The new rifle, officially adopted on 19 June 1903, was based on the M1898 German Mauser and originally had a ramrod bayonet. The rifle was redesigned to accept a knife-type bayonet in 1905. This change was at least partially due to the concern of President The9dore Roosevelt who commented to the Secretary of War that: "I must say that I think the ramrod bayonet is about as poor an invention as I ever saw:'
The Model 1903 "Springfield" rifle was first issued Marines in 1908 and saw its first combat during the Nicaraguan Campaign of 1912. The obsolescent Krags were almost entirely supplanted by the new '03 Springfields before the Vera Cruz campaign of 1914. After service in Mexico, Haiti, and the Dominican Republic, the '03 Springfield was exclusively used by Marines serving in France with the American Expeditionary Force during World War I. Following the war, an improved version was used by Marines in China and in the jungles of the Caribbean Islands and Central America.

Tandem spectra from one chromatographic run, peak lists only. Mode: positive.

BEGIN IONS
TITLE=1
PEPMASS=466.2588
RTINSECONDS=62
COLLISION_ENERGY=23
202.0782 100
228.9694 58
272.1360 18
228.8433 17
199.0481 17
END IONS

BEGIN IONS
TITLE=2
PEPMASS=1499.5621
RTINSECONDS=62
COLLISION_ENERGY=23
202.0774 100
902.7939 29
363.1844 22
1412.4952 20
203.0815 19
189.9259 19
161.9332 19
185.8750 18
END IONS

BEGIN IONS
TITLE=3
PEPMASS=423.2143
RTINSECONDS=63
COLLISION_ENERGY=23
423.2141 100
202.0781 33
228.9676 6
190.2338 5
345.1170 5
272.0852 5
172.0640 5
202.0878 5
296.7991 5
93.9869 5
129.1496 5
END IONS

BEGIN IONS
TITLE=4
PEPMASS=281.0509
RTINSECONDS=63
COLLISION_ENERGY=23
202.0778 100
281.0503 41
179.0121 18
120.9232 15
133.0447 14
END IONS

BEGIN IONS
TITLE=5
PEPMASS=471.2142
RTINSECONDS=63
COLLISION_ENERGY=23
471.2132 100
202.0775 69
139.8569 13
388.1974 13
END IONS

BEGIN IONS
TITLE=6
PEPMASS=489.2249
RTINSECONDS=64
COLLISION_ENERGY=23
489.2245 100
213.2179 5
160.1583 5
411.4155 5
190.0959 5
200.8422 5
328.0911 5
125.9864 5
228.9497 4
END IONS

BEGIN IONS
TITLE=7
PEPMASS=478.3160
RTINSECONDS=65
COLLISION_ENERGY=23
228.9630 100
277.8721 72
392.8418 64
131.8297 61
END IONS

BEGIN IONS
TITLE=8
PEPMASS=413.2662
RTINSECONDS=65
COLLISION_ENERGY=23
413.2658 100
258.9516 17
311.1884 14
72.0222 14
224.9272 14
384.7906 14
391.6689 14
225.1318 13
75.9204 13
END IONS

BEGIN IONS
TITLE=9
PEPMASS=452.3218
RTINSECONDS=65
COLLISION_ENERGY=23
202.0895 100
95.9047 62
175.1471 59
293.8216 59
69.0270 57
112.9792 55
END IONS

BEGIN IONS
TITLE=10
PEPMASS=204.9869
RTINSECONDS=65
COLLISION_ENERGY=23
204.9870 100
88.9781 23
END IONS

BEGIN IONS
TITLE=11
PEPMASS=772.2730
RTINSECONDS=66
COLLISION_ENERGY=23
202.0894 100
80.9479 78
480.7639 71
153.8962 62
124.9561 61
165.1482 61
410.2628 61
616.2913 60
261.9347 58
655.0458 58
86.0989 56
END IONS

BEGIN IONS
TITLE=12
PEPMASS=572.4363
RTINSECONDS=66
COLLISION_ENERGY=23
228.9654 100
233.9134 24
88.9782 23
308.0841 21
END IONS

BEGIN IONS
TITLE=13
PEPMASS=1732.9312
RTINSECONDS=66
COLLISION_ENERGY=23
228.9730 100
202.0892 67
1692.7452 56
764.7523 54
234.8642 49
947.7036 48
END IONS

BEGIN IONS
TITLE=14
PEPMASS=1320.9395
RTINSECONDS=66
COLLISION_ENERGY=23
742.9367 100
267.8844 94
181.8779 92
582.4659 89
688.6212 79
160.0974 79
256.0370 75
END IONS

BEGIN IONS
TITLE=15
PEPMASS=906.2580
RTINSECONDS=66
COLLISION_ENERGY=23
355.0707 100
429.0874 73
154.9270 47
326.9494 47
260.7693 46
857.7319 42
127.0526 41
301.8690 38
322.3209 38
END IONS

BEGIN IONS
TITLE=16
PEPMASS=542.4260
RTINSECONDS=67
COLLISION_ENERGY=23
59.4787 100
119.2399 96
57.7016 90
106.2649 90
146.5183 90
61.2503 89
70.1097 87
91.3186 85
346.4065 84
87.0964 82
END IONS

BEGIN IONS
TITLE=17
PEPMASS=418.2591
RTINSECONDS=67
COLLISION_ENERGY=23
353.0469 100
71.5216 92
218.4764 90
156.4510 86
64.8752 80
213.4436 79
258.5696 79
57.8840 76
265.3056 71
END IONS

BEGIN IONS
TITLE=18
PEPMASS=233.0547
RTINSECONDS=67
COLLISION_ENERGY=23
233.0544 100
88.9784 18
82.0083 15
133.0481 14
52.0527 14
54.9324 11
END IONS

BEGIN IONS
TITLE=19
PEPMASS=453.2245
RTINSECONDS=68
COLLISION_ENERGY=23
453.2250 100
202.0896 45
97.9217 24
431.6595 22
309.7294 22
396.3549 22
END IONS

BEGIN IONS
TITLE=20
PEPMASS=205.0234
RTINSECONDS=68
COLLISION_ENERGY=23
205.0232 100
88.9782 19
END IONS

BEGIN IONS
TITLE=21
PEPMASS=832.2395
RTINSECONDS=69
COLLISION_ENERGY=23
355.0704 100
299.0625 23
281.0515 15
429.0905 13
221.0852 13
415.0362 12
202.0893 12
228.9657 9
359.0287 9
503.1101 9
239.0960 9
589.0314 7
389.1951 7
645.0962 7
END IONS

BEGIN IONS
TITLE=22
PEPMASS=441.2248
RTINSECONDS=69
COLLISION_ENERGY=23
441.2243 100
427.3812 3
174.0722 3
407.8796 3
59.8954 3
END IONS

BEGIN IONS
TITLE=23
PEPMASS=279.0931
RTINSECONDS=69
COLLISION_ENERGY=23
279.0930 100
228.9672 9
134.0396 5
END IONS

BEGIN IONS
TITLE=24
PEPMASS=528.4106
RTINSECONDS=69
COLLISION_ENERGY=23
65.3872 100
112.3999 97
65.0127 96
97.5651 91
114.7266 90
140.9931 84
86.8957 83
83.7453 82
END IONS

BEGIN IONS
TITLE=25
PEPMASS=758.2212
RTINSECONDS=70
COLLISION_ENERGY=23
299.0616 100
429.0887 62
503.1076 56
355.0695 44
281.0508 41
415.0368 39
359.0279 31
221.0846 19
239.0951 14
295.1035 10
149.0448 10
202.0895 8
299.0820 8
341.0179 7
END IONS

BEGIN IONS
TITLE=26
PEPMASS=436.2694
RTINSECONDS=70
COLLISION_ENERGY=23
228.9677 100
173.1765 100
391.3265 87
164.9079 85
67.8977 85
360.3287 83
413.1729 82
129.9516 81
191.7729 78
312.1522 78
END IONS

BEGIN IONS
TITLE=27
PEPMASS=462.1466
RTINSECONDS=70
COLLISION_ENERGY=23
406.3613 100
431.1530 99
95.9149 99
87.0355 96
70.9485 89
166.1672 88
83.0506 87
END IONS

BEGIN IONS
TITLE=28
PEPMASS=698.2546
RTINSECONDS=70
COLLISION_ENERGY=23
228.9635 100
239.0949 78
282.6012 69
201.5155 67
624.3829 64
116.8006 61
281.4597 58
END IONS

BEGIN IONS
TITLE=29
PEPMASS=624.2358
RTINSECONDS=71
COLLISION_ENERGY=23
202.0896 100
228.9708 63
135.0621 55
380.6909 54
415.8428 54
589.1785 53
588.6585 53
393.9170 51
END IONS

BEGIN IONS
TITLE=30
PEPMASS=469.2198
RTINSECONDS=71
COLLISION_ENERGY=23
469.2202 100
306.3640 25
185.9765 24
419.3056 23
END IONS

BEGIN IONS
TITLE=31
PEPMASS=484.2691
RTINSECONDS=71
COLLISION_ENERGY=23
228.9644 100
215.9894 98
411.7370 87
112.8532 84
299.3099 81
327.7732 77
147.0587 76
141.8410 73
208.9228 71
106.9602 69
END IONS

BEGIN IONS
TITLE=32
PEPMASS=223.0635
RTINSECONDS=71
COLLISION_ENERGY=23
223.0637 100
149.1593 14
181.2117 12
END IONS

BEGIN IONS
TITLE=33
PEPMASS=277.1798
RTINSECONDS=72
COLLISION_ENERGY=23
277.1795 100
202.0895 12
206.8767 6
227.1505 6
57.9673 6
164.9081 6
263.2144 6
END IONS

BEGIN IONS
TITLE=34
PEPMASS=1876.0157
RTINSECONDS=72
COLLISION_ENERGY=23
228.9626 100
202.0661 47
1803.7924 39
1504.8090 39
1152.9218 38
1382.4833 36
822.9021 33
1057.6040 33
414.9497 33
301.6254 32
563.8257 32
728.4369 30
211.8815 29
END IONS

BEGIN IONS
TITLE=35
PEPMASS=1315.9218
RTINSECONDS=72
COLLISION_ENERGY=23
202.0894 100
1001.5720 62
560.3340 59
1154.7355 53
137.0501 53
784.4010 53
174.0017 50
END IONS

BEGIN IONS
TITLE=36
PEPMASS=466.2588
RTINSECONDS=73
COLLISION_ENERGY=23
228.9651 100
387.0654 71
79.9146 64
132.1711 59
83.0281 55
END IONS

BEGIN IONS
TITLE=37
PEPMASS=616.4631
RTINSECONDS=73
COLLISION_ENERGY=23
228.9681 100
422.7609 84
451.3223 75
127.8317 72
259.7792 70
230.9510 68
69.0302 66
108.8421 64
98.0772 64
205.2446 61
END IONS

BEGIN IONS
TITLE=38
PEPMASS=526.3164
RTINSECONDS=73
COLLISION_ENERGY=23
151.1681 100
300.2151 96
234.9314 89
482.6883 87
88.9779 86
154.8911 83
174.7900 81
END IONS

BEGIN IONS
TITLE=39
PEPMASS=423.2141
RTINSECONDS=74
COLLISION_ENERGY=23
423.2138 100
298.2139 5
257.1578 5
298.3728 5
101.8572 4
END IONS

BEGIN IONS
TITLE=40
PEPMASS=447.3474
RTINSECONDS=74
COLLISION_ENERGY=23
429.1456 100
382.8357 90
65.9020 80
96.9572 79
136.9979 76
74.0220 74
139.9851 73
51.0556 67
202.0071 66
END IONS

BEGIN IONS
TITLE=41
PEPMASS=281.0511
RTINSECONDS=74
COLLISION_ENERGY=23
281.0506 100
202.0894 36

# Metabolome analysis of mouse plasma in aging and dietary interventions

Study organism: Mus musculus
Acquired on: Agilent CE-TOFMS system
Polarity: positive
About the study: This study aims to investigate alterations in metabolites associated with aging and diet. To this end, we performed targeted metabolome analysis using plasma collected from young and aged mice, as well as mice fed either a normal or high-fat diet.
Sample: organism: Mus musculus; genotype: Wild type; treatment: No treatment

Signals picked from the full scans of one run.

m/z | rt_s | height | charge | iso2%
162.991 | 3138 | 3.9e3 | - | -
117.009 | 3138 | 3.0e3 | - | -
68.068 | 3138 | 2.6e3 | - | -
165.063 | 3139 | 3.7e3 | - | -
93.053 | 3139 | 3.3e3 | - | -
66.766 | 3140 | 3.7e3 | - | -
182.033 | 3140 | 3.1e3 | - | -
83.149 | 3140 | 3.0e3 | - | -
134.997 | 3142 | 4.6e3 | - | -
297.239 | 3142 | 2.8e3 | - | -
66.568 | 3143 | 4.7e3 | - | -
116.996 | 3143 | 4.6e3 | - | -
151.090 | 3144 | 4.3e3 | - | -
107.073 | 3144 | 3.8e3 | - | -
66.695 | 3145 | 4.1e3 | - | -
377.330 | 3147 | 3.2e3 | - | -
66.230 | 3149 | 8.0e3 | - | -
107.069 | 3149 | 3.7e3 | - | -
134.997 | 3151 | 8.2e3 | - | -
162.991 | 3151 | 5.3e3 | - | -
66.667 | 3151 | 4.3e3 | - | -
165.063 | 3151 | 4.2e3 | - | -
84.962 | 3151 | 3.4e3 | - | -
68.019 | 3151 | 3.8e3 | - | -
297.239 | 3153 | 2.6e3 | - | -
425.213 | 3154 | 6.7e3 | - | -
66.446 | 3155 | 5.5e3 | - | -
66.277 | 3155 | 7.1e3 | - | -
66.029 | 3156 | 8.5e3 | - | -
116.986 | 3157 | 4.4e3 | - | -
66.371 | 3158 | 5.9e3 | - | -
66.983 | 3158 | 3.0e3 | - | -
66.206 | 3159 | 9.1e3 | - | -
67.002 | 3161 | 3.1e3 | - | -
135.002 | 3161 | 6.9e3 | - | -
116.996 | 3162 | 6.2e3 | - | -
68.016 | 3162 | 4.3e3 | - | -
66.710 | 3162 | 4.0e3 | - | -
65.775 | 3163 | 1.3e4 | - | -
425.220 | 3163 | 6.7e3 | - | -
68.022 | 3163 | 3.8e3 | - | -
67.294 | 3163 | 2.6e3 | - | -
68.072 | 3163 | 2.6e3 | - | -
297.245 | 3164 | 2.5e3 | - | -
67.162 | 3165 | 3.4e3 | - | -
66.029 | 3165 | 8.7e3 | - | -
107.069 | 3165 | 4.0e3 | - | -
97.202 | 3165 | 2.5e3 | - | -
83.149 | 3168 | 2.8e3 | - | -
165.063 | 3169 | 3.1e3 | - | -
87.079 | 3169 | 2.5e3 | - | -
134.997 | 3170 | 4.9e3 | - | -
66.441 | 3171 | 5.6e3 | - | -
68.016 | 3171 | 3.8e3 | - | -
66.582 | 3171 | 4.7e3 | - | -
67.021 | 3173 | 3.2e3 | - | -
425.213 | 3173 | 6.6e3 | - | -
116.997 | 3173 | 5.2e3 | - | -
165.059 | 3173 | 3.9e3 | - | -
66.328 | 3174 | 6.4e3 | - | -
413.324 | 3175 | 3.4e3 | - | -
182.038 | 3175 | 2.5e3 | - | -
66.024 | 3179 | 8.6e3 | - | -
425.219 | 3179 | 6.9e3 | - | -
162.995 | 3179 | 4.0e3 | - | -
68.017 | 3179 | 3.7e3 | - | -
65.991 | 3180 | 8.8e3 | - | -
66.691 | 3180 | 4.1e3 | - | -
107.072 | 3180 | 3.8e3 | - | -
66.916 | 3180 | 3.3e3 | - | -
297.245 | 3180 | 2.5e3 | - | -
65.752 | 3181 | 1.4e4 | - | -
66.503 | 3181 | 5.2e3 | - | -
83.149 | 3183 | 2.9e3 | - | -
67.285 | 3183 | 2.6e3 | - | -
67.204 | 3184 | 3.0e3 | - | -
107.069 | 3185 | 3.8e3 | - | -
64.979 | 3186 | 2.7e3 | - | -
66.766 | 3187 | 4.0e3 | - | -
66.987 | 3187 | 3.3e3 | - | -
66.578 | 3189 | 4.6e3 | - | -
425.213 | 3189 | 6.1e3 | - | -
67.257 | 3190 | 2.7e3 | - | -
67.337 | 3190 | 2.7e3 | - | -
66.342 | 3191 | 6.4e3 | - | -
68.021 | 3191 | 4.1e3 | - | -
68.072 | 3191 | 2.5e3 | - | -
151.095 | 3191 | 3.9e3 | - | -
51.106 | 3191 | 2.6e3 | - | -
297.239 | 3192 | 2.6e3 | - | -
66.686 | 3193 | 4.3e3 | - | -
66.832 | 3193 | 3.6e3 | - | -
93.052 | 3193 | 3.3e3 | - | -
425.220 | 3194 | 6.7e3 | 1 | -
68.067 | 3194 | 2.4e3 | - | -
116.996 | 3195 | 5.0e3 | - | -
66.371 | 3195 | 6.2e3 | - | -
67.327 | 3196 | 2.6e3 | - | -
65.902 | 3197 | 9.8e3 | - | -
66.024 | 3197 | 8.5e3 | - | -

The accuracy of the '03 Springfield was without peer, and the Marine Corps based its developing marksmanship program on this rifle. The Marine Corps designed an improved set of front and rear sights and soon led the other services in prowess with the rifle. Indeed, by the outbreak of World War II, the Marine Corps had formed a cult around the rifle. - Kenneth L. Smith-Christmas